Thursday, October 20, 2011

It was a dark and stormy night: appreciating Nichiren

Despite the high winds and rain, six people came for Wednesday’s study class. Continuing our look at the “Protestant Reform” movements of Kamakura era (12-13th centuries) Japan, we read about the life of Nichiren and read a letter titled “Earthly Desires are Enlightenment.” I chose that reading (rather than the polemic pieces he’s more famous for) because it shows Nichiren’s Mahayana spirit of embracing the world as a whole, without the judgmental duality of sacred vs. profane. The Zen pioneers Eisai and Dogen (but not Nonin) were big into strict adherence to the precepts and the regulations of monastery life. But Nichiren was much in the same mode of Honen of accepting the common people who could not follow the lay or monastic precepts to the letter.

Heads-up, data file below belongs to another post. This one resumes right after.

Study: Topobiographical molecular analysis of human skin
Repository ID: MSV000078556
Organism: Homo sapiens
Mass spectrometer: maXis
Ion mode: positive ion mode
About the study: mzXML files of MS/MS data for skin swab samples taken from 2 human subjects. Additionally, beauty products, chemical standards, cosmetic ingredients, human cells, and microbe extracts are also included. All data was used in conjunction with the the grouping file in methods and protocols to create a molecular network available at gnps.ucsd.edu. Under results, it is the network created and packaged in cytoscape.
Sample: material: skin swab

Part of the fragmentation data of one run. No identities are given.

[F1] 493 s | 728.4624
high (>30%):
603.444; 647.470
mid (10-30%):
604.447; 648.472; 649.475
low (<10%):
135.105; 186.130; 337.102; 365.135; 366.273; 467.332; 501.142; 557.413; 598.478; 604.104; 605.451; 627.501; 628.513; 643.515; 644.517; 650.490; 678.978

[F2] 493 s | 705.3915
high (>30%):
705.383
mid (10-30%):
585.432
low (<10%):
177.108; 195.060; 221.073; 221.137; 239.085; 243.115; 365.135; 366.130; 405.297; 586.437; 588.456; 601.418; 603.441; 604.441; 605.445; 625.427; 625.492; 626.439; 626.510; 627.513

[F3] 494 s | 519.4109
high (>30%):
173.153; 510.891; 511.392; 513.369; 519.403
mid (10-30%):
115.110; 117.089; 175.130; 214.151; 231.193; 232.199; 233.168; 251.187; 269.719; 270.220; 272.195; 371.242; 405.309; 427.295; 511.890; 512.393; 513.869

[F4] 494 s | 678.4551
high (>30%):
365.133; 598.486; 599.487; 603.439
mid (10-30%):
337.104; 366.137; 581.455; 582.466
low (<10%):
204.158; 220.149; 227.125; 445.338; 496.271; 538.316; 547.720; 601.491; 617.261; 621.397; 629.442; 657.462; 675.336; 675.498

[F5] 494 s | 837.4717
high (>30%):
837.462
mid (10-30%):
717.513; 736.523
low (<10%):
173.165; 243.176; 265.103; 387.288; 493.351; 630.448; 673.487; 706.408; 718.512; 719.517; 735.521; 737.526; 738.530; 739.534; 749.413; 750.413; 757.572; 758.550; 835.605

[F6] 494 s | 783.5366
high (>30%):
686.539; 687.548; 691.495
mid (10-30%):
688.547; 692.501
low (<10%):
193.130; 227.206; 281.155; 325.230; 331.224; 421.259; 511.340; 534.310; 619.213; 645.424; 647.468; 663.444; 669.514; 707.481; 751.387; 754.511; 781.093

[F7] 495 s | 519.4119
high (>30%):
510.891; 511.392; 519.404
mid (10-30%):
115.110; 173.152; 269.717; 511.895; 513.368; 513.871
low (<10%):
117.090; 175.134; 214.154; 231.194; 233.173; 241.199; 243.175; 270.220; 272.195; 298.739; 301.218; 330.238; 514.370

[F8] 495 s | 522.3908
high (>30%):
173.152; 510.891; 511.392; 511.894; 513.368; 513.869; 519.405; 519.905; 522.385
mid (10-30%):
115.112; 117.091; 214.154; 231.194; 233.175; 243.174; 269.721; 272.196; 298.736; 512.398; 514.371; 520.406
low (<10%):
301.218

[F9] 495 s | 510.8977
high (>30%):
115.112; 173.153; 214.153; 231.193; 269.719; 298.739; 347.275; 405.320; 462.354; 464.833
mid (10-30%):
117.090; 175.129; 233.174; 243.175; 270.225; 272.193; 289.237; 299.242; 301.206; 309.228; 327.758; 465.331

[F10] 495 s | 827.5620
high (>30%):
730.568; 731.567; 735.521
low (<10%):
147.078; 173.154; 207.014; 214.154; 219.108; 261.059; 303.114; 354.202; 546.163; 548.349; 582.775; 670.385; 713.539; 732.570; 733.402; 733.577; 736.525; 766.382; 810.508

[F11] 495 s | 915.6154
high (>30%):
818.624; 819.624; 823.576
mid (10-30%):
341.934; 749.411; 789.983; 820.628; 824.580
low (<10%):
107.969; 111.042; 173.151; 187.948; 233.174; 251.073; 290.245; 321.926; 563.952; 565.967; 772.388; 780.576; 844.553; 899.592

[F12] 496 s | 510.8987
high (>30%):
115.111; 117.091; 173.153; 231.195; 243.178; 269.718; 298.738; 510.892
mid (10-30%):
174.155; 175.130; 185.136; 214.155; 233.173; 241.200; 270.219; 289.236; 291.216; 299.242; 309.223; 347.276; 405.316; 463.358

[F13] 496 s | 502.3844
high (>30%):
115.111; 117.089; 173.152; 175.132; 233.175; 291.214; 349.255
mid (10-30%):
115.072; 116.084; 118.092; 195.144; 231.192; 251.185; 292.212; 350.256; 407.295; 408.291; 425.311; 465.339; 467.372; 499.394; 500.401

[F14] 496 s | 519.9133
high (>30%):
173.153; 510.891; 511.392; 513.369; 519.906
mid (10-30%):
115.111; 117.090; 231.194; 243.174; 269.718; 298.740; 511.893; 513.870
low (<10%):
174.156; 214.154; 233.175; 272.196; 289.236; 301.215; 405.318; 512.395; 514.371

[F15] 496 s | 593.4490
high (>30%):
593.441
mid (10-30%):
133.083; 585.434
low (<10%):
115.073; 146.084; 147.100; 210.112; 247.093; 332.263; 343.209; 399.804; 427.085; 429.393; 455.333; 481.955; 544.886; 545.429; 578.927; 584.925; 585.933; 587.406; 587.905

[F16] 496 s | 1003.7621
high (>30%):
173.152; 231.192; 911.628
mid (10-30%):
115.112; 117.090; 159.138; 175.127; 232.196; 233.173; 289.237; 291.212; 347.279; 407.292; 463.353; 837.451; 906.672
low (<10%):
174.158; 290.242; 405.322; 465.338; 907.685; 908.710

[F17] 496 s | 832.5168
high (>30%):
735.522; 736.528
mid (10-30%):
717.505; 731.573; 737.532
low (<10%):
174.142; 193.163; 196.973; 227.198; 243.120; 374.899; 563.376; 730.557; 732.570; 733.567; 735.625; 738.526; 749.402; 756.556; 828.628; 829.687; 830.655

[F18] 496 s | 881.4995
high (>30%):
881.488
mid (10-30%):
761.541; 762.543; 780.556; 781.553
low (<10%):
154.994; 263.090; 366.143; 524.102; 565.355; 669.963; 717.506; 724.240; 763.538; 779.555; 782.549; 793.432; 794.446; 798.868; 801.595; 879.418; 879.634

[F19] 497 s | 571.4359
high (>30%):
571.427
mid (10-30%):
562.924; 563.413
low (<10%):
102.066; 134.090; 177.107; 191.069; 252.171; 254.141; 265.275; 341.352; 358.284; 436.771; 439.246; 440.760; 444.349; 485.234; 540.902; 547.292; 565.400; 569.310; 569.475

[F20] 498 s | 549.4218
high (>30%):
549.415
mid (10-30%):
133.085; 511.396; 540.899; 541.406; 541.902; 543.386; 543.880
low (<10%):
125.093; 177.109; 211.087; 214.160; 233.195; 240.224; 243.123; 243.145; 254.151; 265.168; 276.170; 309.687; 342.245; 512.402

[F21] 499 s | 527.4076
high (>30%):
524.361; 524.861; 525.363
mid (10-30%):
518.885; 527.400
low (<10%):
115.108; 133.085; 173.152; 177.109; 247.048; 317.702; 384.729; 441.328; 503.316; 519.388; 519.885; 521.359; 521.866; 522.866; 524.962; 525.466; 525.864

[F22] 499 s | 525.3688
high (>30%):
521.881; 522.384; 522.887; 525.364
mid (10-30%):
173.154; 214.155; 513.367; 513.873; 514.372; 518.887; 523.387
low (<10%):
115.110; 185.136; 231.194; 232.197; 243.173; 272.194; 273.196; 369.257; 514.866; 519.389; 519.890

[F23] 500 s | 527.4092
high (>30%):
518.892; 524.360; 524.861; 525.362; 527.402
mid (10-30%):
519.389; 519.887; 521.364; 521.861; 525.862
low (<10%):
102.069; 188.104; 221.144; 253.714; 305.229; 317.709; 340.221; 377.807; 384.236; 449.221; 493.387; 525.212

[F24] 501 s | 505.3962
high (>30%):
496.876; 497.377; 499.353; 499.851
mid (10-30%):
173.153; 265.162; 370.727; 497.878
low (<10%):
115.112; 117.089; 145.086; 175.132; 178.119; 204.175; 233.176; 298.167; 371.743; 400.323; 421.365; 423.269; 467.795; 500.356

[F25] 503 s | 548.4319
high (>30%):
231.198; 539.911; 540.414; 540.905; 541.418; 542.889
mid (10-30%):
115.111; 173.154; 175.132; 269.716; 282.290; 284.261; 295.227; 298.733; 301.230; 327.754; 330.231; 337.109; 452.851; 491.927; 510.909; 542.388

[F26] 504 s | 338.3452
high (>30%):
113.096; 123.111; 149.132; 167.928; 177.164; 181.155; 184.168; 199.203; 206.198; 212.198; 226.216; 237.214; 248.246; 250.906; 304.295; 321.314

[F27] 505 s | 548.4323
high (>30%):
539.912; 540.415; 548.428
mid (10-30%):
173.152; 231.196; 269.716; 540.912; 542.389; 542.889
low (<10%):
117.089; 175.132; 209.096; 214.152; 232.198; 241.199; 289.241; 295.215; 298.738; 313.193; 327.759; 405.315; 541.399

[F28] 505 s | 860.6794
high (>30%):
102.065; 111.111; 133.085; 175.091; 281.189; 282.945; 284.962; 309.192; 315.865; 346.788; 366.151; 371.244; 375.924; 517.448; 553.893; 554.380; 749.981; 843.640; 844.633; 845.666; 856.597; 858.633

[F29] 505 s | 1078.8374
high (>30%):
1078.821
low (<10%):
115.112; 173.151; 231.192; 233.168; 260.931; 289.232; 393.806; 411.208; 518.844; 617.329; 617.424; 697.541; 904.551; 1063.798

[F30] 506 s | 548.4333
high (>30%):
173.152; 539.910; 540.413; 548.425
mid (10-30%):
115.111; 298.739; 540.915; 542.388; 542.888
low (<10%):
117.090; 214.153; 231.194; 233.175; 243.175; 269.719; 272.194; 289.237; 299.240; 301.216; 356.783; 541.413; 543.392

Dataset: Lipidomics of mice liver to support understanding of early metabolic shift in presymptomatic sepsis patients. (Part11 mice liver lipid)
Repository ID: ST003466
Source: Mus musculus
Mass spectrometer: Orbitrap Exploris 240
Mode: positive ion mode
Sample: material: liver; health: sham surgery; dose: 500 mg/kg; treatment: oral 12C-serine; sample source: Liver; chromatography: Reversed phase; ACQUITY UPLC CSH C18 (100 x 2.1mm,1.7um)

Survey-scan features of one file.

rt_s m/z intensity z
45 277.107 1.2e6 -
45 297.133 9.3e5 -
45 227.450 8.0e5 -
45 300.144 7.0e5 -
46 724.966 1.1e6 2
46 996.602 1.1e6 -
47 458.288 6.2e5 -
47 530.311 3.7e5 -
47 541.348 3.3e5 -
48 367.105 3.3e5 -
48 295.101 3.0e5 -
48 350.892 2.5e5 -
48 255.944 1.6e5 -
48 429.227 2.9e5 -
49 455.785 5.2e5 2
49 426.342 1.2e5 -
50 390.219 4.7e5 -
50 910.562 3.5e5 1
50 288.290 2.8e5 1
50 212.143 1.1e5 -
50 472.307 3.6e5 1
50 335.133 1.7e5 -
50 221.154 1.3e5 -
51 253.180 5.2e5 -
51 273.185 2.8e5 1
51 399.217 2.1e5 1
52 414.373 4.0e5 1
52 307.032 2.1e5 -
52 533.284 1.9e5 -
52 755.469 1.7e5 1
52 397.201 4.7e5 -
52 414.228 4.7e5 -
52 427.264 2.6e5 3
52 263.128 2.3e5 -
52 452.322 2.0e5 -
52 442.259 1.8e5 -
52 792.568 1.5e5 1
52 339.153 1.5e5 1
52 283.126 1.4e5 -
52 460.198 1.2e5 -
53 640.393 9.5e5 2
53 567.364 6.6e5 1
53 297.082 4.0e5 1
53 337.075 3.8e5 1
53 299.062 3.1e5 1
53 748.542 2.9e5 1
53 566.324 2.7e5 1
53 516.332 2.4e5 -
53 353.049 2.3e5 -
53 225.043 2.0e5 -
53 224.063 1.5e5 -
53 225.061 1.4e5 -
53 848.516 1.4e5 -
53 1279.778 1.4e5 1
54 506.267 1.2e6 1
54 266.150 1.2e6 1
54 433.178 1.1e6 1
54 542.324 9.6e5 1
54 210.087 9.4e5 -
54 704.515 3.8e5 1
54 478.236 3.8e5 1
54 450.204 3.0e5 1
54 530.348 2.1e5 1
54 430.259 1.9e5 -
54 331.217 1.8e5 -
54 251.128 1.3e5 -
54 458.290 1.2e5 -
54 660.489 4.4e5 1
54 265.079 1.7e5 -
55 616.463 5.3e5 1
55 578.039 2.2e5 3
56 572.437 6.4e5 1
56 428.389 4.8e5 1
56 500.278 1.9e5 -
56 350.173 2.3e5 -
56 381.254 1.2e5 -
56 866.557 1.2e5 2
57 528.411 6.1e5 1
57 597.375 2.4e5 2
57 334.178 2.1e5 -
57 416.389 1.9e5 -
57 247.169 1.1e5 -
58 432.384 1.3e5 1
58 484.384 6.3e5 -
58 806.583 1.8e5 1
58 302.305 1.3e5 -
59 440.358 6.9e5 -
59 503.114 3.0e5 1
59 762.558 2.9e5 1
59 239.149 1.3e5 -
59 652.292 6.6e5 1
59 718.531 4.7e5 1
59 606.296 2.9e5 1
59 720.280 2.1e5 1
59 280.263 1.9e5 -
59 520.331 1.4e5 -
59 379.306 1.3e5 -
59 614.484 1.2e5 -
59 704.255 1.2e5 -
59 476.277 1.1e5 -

I thought the stormy weather fitted right in with the story of the Mongol invasion of Japan being thwarted by the “kami-kaze” (divine wind) which some say Nichiren had invoked.

Picture from Wikipedia:
Mongol Invasion (Japanese: Mooko shuurai), by Kikuchi Yoosai, 1847. Ink and water colors on paper. Tokyo National Museum. Shows the destruction of the Mongol fleet in a typhoon

No comments:

Post a Comment